Rise of global middle class?
The May 23 cover stories on the "Rise of the Global Middle Class" for the recent "Future Focus" issue were provocative, but also disputable. I suppose it depends on how you define "middle class," but the chasm between rich and poor appears to be widening, not only in the United States but in India and other countries as well.
While more Indians can buy automobiles now, there are also increasing numbers of superwealthy and impoverished Indians. The projected size of the surging global middle class doesn't acknowledge the overall world population statistics. You might also do a story on the "Rise of the global billionaires" and another on the "Rise of the global poor."
"Up with the middle" notes that the growth of the middle class in other countries doesn't parallel the growth of the US middle class in part because American society is more individualistic and less communal. But these terms have been painted with a broad brush.
Take one example of a communal-oriented country with a rising middle class: Colombia. Diesel jeans sell like hotcakes, though the average person has a low income. This is status advertisement, and it isn't about the family.
On the other hand, America actually has a comparatively good track record of communalism. In many other parts of the world, forming a line is not quite the same as in the US. Someone is always slipping in front of you. This is individualism, but not the kind where someone has an idea for a business and builds it. Individualism doesn't necessarily exclude communalism. The Bill of Rights, for example, is a document that supports both individual and common values.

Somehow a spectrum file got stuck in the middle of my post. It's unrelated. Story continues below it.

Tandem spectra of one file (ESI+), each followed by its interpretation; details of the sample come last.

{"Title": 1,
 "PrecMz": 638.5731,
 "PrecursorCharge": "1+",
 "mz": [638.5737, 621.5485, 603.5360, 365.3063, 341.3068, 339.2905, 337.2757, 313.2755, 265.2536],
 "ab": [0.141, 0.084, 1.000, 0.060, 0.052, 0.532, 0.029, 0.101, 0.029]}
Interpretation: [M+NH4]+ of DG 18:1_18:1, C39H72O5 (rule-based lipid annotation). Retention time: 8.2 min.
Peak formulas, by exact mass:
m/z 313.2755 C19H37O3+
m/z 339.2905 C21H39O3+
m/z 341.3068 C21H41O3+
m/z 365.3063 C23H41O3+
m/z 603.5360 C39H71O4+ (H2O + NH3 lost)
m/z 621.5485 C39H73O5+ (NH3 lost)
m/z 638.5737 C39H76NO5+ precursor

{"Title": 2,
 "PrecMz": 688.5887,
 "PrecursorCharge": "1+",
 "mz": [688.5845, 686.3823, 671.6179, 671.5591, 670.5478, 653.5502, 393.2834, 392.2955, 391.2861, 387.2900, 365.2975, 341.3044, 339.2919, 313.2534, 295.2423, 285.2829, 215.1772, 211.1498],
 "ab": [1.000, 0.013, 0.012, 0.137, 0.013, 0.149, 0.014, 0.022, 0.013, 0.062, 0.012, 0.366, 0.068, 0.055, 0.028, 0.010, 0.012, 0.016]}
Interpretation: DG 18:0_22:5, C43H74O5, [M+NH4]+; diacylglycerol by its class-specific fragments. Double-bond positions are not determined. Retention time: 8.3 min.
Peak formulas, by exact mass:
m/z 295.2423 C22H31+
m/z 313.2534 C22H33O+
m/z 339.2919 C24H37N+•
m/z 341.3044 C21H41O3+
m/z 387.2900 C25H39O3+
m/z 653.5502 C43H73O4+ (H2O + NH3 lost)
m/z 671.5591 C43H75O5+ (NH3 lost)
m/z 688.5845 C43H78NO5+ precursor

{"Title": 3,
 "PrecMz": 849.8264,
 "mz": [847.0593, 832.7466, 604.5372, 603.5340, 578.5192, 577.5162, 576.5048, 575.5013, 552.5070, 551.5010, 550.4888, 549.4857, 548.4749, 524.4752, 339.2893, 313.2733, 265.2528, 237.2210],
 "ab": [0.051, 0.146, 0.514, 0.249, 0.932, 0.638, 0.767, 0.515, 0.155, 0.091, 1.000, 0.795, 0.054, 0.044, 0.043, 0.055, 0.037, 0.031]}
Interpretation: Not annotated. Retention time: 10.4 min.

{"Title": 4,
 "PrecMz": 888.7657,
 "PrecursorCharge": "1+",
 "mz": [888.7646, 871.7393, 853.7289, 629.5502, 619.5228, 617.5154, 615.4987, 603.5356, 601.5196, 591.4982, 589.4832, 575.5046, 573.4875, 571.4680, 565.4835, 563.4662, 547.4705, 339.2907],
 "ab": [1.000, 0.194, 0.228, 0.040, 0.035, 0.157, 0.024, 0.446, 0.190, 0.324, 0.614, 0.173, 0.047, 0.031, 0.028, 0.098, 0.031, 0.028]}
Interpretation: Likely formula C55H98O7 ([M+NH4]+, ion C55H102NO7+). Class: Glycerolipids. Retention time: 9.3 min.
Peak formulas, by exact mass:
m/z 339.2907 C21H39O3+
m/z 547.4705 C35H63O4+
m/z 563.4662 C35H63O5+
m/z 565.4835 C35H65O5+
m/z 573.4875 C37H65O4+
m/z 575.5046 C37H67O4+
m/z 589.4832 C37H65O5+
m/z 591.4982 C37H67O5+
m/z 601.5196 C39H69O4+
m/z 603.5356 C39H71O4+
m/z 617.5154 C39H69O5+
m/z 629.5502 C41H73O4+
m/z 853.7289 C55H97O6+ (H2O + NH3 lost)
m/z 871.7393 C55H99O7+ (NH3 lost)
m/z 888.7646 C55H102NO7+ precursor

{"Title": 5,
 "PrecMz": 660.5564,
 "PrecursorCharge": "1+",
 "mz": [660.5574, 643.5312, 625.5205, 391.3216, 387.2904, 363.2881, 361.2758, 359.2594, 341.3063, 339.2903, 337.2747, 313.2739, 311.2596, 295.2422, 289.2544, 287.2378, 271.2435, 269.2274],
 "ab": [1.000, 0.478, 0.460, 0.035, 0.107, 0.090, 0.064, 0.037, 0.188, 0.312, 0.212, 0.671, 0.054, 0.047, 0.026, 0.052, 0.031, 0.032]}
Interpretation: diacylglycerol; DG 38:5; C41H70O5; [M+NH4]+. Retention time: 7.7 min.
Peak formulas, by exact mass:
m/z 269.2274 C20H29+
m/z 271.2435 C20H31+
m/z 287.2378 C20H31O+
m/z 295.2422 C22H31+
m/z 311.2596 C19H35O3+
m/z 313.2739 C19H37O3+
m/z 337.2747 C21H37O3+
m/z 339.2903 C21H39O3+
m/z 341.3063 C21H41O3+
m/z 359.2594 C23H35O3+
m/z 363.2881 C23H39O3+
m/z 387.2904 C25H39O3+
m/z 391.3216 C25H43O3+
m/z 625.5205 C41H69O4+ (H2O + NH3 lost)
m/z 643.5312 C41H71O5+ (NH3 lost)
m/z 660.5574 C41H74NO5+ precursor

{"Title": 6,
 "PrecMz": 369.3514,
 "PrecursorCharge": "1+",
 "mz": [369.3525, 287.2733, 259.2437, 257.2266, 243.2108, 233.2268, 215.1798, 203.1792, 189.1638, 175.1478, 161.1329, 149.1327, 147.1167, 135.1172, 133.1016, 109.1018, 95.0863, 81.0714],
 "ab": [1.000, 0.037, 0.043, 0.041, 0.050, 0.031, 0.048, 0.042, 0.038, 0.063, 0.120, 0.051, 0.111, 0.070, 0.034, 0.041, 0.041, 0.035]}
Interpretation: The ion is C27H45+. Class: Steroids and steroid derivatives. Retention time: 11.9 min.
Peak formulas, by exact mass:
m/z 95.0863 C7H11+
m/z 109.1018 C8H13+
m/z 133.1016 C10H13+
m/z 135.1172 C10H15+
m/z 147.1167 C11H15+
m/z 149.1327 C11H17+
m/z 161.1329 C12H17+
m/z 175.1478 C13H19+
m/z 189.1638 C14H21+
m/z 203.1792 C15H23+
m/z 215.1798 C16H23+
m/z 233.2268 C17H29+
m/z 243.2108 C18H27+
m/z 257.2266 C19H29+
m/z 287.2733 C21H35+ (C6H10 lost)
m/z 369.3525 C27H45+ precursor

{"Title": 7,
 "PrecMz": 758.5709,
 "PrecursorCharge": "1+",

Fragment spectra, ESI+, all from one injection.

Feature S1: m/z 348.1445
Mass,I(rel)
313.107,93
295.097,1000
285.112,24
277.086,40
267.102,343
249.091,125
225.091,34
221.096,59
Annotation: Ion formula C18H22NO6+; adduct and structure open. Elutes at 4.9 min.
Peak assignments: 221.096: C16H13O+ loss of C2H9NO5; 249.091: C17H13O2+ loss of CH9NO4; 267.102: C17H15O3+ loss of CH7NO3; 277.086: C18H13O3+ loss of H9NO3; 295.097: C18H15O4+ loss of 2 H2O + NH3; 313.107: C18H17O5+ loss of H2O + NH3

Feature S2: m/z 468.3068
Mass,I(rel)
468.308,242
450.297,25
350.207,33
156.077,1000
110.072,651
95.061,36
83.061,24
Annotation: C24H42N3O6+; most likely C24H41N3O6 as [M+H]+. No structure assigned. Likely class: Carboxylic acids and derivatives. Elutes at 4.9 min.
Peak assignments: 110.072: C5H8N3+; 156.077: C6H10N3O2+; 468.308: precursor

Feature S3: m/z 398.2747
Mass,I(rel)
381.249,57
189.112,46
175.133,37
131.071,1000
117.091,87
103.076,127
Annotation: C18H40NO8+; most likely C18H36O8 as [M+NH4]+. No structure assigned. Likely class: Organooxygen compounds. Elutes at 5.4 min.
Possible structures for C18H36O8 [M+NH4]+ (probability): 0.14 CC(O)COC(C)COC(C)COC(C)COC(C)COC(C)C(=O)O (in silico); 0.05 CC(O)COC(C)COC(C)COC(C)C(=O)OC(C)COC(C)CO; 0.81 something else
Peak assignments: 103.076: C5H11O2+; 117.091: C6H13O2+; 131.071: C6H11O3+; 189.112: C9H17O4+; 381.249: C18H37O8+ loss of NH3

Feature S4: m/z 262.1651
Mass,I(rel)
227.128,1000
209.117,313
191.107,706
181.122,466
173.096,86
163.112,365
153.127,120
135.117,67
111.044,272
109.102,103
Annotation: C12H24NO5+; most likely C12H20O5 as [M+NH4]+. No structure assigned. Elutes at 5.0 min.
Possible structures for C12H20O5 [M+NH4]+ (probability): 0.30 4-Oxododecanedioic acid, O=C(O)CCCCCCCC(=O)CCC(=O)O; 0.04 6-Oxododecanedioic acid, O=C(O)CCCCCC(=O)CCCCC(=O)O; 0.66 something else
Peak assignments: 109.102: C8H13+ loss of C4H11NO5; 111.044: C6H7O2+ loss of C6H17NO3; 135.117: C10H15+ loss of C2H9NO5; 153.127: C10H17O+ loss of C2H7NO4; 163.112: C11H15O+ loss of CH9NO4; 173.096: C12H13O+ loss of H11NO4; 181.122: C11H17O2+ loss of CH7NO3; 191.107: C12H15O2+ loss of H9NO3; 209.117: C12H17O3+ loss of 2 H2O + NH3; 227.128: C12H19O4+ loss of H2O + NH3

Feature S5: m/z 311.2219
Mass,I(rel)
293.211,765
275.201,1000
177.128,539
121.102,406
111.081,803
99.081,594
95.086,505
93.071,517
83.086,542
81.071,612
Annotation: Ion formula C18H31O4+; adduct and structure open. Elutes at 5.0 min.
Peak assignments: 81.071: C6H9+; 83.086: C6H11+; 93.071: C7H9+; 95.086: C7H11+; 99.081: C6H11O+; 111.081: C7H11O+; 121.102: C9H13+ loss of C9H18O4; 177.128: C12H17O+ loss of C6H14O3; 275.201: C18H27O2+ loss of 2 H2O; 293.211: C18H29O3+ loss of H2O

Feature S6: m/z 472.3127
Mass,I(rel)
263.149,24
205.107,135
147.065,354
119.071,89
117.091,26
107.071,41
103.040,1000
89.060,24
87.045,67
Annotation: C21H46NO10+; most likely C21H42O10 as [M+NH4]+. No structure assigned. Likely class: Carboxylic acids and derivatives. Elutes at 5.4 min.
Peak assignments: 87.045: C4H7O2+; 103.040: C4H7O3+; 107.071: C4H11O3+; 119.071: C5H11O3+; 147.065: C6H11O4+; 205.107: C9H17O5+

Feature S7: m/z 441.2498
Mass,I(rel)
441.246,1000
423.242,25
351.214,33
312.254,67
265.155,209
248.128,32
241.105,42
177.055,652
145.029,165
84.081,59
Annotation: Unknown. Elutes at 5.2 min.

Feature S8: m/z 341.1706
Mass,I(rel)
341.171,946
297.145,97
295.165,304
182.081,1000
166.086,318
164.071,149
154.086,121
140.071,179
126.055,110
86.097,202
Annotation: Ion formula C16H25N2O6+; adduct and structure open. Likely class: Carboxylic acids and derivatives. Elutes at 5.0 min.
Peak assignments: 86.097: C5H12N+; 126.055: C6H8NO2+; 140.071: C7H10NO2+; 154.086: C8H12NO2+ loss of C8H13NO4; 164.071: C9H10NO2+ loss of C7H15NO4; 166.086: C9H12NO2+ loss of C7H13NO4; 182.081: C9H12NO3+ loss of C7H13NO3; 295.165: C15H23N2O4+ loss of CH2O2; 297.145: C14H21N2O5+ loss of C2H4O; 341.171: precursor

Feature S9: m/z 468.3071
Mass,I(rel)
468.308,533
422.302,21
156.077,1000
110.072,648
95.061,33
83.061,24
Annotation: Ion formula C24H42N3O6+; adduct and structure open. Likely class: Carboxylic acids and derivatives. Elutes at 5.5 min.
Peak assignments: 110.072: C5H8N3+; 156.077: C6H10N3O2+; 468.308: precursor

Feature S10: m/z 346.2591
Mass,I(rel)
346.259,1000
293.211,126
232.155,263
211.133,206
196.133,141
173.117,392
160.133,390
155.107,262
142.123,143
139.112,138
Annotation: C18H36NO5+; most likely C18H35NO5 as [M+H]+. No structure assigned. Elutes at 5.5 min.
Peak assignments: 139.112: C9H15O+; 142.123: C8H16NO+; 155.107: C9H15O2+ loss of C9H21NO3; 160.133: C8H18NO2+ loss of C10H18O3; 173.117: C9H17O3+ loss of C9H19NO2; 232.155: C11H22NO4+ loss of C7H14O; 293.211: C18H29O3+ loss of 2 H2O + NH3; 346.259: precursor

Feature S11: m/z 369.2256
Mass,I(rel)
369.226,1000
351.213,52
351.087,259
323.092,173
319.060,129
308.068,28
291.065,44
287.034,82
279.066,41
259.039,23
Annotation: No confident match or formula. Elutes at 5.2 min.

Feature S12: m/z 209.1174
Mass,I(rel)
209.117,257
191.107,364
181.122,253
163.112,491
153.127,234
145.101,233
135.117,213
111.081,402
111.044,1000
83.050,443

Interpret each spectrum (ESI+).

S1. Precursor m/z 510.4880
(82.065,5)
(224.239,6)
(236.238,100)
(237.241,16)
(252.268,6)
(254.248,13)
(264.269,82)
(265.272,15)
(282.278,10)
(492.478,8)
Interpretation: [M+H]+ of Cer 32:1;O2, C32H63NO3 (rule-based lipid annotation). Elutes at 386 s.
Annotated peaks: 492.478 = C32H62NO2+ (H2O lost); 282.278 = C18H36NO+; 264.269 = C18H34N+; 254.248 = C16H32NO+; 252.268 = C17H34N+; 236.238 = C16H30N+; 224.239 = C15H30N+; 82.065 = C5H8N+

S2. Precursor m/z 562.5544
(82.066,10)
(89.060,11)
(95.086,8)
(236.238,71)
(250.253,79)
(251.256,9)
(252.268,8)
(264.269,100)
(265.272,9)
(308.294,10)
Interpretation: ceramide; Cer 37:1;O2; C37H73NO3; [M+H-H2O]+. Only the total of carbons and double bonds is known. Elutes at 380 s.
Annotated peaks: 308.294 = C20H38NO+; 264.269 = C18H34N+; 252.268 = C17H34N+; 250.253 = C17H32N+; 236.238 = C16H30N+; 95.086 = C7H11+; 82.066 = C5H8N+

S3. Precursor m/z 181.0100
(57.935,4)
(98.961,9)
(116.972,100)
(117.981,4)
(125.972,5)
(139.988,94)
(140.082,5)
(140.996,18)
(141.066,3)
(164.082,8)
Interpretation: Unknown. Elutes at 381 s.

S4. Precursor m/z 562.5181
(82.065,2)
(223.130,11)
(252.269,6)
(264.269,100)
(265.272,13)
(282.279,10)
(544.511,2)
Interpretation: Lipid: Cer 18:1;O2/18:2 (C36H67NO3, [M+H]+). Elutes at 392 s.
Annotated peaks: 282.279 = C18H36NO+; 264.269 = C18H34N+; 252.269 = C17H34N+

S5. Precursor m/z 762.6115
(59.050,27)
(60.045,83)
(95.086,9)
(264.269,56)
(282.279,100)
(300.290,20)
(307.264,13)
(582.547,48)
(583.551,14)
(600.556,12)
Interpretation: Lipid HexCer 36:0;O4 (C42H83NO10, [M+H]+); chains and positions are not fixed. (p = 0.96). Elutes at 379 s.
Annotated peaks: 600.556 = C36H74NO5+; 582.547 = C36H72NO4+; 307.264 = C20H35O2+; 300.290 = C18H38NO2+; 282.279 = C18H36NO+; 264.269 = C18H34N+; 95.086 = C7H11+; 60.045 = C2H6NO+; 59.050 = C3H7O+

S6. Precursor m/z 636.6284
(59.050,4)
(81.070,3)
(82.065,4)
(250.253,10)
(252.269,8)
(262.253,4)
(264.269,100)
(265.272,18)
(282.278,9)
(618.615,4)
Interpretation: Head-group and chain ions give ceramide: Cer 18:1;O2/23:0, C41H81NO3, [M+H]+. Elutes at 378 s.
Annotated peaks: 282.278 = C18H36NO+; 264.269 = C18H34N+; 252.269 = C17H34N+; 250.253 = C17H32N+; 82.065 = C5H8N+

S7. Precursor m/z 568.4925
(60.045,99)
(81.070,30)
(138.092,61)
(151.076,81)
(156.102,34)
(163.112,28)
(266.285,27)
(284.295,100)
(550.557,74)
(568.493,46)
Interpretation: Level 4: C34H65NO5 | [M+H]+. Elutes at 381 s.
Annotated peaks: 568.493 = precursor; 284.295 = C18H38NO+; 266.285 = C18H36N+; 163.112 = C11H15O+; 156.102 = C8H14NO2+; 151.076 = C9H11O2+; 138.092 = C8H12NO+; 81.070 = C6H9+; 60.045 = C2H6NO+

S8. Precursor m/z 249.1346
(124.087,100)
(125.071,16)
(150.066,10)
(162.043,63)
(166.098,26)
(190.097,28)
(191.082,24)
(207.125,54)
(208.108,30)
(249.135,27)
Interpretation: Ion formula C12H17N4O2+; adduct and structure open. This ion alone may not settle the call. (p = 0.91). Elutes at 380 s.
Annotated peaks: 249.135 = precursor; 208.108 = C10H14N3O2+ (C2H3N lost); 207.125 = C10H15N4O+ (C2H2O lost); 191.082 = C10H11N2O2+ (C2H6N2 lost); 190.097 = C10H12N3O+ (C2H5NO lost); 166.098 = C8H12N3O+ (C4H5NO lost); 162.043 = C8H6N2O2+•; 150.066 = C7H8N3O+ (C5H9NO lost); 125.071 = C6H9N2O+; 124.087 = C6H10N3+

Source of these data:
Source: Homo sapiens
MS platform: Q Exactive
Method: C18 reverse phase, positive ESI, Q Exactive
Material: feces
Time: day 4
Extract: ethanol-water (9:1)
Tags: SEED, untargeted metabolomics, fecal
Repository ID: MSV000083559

It is encouraging to witness the progress in the BRIC (Brazil, Russia, India, and China) nations. At the same time, we should take to heart the reservations about how so much material progress can move people away from a sound spiritual path. In his commentary piece, "From finding food to finding self," Brink Lindsey wrote of such a sea change in social values that accompanies economic progress.
In the Monitor's View "In the fast lane to middle class," there is another point worth noting. Yes, "more people will be middle-class than poor" in another decade or so, but only because of the gargantuan populations of China and India. The populations of just the four BRIC nations total about 3 billion, and will soon account for 43 percent of the total world population.
So while the glass may be more than half full, so to speak, there will also remain a great emptiness. Our thoughts and actions should never lose sight of those billions in the world who remain poor. There is still much work to do about that.